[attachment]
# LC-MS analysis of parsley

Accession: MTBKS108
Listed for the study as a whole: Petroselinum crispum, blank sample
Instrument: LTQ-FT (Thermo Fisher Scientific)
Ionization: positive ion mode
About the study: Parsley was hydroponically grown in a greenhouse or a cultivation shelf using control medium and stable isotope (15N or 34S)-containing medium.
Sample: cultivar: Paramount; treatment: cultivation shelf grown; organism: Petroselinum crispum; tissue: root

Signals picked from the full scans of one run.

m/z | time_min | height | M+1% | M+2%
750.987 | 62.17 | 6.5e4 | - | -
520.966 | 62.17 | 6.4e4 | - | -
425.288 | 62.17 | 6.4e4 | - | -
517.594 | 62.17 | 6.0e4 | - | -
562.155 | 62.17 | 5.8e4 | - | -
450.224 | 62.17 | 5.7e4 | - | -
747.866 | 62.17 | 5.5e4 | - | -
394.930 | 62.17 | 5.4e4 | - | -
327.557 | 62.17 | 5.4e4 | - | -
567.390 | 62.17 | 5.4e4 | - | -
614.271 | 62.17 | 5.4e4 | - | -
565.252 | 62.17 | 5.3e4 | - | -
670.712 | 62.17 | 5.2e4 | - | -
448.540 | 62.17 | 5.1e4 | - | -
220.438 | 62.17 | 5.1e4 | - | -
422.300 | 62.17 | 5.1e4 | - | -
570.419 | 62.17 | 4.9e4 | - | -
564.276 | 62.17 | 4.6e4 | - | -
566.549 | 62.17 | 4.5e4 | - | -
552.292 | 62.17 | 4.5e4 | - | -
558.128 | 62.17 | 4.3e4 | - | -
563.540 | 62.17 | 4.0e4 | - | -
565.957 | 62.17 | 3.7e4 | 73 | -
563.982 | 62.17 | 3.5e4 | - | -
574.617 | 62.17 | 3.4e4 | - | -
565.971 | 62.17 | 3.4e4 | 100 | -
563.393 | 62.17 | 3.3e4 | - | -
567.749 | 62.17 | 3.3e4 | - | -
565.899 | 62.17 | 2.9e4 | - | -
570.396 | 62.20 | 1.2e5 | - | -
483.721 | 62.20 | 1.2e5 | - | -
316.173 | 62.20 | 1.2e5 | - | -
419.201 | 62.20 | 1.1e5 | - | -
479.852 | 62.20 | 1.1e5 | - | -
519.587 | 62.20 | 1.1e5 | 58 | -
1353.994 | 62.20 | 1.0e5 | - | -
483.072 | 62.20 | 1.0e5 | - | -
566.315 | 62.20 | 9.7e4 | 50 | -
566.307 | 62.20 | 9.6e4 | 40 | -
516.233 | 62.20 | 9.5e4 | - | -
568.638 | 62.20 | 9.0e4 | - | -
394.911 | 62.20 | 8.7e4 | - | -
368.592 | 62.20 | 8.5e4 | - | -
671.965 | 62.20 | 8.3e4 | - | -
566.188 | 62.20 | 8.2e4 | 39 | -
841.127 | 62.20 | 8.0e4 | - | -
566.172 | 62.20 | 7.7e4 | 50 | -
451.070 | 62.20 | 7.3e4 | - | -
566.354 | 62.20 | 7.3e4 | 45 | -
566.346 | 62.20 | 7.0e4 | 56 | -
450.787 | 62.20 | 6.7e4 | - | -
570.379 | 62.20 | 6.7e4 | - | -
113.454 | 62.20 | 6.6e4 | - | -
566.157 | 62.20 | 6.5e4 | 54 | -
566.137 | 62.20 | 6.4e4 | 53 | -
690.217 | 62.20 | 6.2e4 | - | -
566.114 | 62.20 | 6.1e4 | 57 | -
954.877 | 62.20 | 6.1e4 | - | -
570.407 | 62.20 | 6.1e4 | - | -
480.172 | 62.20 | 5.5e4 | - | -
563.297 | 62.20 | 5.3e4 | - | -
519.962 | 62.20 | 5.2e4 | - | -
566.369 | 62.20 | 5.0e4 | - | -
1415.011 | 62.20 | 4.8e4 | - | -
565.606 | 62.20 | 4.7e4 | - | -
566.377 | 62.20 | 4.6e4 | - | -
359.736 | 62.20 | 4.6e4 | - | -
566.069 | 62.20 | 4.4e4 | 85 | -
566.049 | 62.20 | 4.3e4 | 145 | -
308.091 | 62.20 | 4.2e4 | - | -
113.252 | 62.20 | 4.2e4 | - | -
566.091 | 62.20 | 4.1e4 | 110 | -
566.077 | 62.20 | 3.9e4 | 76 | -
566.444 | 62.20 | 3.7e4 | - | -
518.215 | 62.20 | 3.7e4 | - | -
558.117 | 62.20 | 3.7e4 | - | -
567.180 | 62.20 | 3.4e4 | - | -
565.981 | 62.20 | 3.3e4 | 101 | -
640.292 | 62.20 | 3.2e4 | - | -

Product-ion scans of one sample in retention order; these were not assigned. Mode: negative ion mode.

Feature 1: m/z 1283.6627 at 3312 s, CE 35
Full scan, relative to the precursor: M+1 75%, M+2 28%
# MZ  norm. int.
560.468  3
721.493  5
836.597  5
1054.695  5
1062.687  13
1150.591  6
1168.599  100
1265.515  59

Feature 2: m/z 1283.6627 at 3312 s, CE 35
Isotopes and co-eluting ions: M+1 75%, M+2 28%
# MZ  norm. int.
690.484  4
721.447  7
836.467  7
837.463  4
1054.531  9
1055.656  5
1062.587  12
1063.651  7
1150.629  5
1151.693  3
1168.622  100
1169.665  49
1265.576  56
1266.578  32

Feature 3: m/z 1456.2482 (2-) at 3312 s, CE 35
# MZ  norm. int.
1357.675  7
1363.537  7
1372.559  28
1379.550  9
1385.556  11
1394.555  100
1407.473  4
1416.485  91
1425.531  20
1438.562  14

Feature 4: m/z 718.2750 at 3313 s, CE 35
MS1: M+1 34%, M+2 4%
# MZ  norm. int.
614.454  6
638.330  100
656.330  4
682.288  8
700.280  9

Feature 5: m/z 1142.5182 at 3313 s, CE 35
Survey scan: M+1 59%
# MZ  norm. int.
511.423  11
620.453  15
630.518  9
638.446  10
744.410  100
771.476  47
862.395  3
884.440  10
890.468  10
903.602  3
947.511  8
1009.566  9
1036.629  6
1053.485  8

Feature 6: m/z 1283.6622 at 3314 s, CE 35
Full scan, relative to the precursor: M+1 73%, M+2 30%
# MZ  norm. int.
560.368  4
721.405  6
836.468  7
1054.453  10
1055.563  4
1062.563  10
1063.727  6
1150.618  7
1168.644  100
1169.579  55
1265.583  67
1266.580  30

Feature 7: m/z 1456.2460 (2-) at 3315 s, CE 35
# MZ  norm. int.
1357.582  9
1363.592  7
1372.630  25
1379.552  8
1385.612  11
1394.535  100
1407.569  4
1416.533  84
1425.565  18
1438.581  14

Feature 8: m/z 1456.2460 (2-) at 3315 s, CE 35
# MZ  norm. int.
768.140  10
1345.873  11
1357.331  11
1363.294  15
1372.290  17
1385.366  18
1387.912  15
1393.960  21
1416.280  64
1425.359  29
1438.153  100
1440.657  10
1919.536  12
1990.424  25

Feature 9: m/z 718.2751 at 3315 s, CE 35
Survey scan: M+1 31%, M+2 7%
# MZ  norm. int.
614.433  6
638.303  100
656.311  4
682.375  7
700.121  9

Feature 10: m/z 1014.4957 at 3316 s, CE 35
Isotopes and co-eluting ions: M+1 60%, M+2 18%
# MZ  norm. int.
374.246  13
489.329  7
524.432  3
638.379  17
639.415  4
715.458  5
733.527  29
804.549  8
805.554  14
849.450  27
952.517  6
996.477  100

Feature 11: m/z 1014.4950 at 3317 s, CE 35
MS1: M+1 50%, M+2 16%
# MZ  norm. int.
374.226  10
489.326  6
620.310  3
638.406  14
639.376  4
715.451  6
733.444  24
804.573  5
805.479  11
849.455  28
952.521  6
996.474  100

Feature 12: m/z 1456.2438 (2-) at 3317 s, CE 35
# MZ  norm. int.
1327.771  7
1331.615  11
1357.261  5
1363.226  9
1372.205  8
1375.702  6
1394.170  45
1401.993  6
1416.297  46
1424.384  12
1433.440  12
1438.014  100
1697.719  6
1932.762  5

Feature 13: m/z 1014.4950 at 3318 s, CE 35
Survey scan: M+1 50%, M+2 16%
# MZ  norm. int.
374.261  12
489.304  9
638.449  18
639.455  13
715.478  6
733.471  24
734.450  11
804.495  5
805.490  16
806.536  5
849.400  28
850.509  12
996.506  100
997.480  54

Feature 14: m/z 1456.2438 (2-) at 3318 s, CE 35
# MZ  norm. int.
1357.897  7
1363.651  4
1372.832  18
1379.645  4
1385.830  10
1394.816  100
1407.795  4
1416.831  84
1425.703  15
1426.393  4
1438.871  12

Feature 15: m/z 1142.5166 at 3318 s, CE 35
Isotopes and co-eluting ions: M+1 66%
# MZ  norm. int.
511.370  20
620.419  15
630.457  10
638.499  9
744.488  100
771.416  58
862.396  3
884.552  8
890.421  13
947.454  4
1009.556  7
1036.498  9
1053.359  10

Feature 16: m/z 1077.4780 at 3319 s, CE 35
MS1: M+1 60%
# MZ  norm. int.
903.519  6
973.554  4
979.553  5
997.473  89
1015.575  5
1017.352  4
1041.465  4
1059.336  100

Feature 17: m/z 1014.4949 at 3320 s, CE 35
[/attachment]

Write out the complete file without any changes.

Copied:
# LC-MS analysis of parsley

Accession: MTBKS108
Listed for the study as a whole: Petroselinum crispum, blank sample
Instrument: LTQ-FT (Thermo Fisher Scientific)
Ionization: positive ion mode
About the study: Parsley was hydroponically grown in a greenhouse or a cultivation shelf using control medium and stable isotope (15N or 34S)-containing medium.
Sample: cultivar: Paramount; treatment: cultivation shelf grown; organism: Petroselinum crispum; tissue: root

Signals picked from the full scans of one run.

m/z | time_min | height | M+1% | M+2%
750.987 | 62.17 | 6.5e4 | - | -
520.966 | 62.17 | 6.4e4 | - | -
425.288 | 62.17 | 6.4e4 | - | -
517.594 | 62.17 | 6.0e4 | - | -
562.155 | 62.17 | 5.8e4 | - | -
450.224 | 62.17 | 5.7e4 | - | -
747.866 | 62.17 | 5.5e4 | - | -
394.930 | 62.17 | 5.4e4 | - | -
327.557 | 62.17 | 5.4e4 | - | -
567.390 | 62.17 | 5.4e4 | - | -
614.271 | 62.17 | 5.4e4 | - | -
565.252 | 62.17 | 5.3e4 | - | -
670.712 | 62.17 | 5.2e4 | - | -
448.540 | 62.17 | 5.1e4 | - | -
220.438 | 62.17 | 5.1e4 | - | -
422.300 | 62.17 | 5.1e4 | - | -
570.419 | 62.17 | 4.9e4 | - | -
564.276 | 62.17 | 4.6e4 | - | -
566.549 | 62.17 | 4.5e4 | - | -
552.292 | 62.17 | 4.5e4 | - | -
558.128 | 62.17 | 4.3e4 | - | -
563.540 | 62.17 | 4.0e4 | - | -
565.957 | 62.17 | 3.7e4 | 73 | -
563.982 | 62.17 | 3.5e4 | - | -
574.617 | 62.17 | 3.4e4 | - | -
565.971 | 62.17 | 3.4e4 | 100 | -
563.393 | 62.17 | 3.3e4 | - | -
567.749 | 62.17 | 3.3e4 | - | -
565.899 | 62.17 | 2.9e4 | - | -
570.396 | 62.20 | 1.2e5 | - | -
483.721 | 62.20 | 1.2e5 | - | -
316.173 | 62.20 | 1.2e5 | - | -
419.201 | 62.20 | 1.1e5 | - | -
479.852 | 62.20 | 1.1e5 | - | -
519.587 | 62.20 | 1.1e5 | 58 | -
1353.994 | 62.20 | 1.0e5 | - | -
483.072 | 62.20 | 1.0e5 | - | -
566.315 | 62.20 | 9.7e4 | 50 | -
566.307 | 62.20 | 9.6e4 | 40 | -
516.233 | 62.20 | 9.5e4 | - | -
568.638 | 62.20 | 9.0e4 | - | -
394.911 | 62.20 | 8.7e4 | - | -
368.592 | 62.20 | 8.5e4 | - | -
671.965 | 62.20 | 8.3e4 | - | -
566.188 | 62.20 | 8.2e4 | 39 | -
841.127 | 62.20 | 8.0e4 | - | -
566.172 | 62.20 | 7.7e4 | 50 | -
451.070 | 62.20 | 7.3e4 | - | -
566.354 | 62.20 | 7.3e4 | 45 | -
566.346 | 62.20 | 7.0e4 | 56 | -
450.787 | 62.20 | 6.7e4 | - | -
570.379 | 62.20 | 6.7e4 | - | -
113.454 | 62.20 | 6.6e4 | - | -
566.157 | 62.20 | 6.5e4 | 54 | -
566.137 | 62.20 | 6.4e4 | 53 | -
690.217 | 62.20 | 6.2e4 | - | -
566.114 | 62.20 | 6.1e4 | 57 | -
954.877 | 62.20 | 6.1e4 | - | -
570.407 | 62.20 | 6.1e4 | - | -
480.172 | 62.20 | 5.5e4 | - | -
563.297 | 62.20 | 5.3e4 | - | -
519.962 | 62.20 | 5.2e4 | - | -
566.369 | 62.20 | 5.0e4 | - | -
1415.011 | 62.20 | 4.8e4 | - | -
565.606 | 62.20 | 4.7e4 | - | -
566.377 | 62.20 | 4.6e4 | - | -
359.736 | 62.20 | 4.6e4 | - | -
566.069 | 62.20 | 4.4e4 | 85 | -
566.049 | 62.20 | 4.3e4 | 145 | -
308.091 | 62.20 | 4.2e4 | - | -
113.252 | 62.20 | 4.2e4 | - | -
566.091 | 62.20 | 4.1e4 | 110 | -
566.077 | 62.20 | 3.9e4 | 76 | -
566.444 | 62.20 | 3.7e4 | - | -
518.215 | 62.20 | 3.7e4 | - | -
558.117 | 62.20 | 3.7e4 | - | -
567.180 | 62.20 | 3.4e4 | - | -
565.981 | 62.20 | 3.3e4 | 101 | -
640.292 | 62.20 | 3.2e4 | - | -

Product-ion scans of one sample in retention order; these were not assigned. Mode: negative ion mode.

Feature 1: m/z 1283.6627 at 3312 s, CE 35
Full scan, relative to the precursor: M+1 75%, M+2 28%
# MZ  norm. int.
560.468  3
721.493  5
836.597  5
1054.695  5
1062.687  13
1150.591  6
1168.599  100
1265.515  59

Feature 2: m/z 1283.6627 at 3312 s, CE 35
Isotopes and co-eluting ions: M+1 75%, M+2 28%
# MZ  norm. int.
690.484  4
721.447  7
836.467  7
837.463  4
1054.531  9
1055.656  5
1062.587  12
1063.651  7
1150.629  5
1151.693  3
1168.622  100
1169.665  49
1265.576  56
1266.578  32

Feature 3: m/z 1456.2482 (2-) at 3312 s, CE 35
# MZ  norm. int.
1357.675  7
1363.537  7
1372.559  28
1379.550  9
1385.556  11
1394.555  100
1407.473  4
1416.485  91
1425.531  20
1438.562  14

Feature 4: m/z 718.2750 at 3313 s, CE 35
MS1: M+1 34%, M+2 4%
# MZ  norm. int.
614.454  6
638.330  100
656.330  4
682.288  8
700.280  9

Feature 5: m/z 1142.5182 at 3313 s, CE 35
Survey scan: M+1 59%
# MZ  norm. int.
511.423  11
620.453  15
630.518  9
638.446  10
744.410  100
771.476  47
862.395  3
884.440  10
890.468  10
903.602  3
947.511  8
1009.566  9
1036.629  6
1053.485  8

Feature 6: m/z 1283.6622 at 3314 s, CE 35
Full scan, relative to the precursor: M+1 73%, M+2 30%
# MZ  norm. int.
560.368  4
721.405  6
836.468  7
1054.453  10
1055.563  4
1062.563  10
1063.727  6
1150.618  7
1168.644  100
1169.579  55
1265.583  67
1266.580  30

Feature 7: m/z 1456.2460 (2-) at 3315 s, CE 35
# MZ  norm. int.
1357.582  9
1363.592  7
1372.630  25
1379.552  8
1385.612  11
1394.535  100
1407.569  4
1416.533  84
1425.565  18
1438.581  14

Feature 8: m/z 1456.2460 (2-) at 3315 s, CE 35
# MZ  norm. int.
768.140  10
1345.873  11
1357.331  11
1363.294  15
1372.290  17
1385.366  18
1387.912  15
1393.960  21
1416.280  64
1425.359  29
1438.153  100
1440.657  10
1919.536  12
1990.424  25

Feature 9: m/z 718.2751 at 3315 s, CE 35
Survey scan: M+1 31%, M+2 7%
# MZ  norm. int.
614.433  6
638.303  100
656.311  4
682.375  7
700.121  9

Feature 10: m/z 1014.4957 at 3316 s, CE 35
Isotopes and co-eluting ions: M+1 60%, M+2 18%
# MZ  norm. int.
374.246  13
489.329  7
524.432  3
638.379  17
639.415  4
715.458  5
733.527  29
804.549  8
805.554  14
849.450  27
952.517  6
996.477  100

Feature 11: m/z 1014.4950 at 3317 s, CE 35
MS1: M+1 50%, M+2 16%
# MZ  norm. int.
374.226  10
489.326  6
620.310  3
638.406  14
639.376  4
715.451  6
733.444  24
804.573  5
805.479  11
849.455  28
952.521  6
996.474  100

Feature 12: m/z 1456.2438 (2-) at 3317 s, CE 35
# MZ  norm. int.
1327.771  7
1331.615  11
1357.261  5
1363.226  9
1372.205  8
1375.702  6
1394.170  45
1401.993  6
1416.297  46
1424.384  12
1433.440  12
1438.014  100
1697.719  6
1932.762  5

Feature 13: m/z 1014.4950 at 3318 s, CE 35
Survey scan: M+1 50%, M+2 16%
# MZ  norm. int.
374.261  12
489.304  9
638.449  18
639.455  13
715.478  6
733.471  24
734.450  11
804.495  5
805.490  16
806.536  5
849.400  28
850.509  12
996.506  100
997.480  54

Feature 14: m/z 1456.2438 (2-) at 3318 s, CE 35
# MZ  norm. int.
1357.897  7
1363.651  4
1372.832  18
1379.645  4
1385.830  10
1394.816  100
1407.795  4
1416.831  84
1425.703  15
1426.393  4
1438.871  12

Feature 15: m/z 1142.5166 at 3318 s, CE 35
Isotopes and co-eluting ions: M+1 66%
# MZ  norm. int.
511.370  20
620.419  15
630.457  10
638.499  9
744.488  100
771.416  58
862.396  3
884.552  8
890.421  13
947.454  4
1009.556  7
1036.498  9
1053.359  10

Feature 16: m/z 1077.4780 at 3319 s, CE 35
MS1: M+1 60%
# MZ  norm. int.
903.519  6
973.554  4
979.553  5
997.473  89
1015.575  5
1017.352  4
1041.465  4
1059.336  100

Feature 17: m/z 1014.4949 at 3320 s, CE 35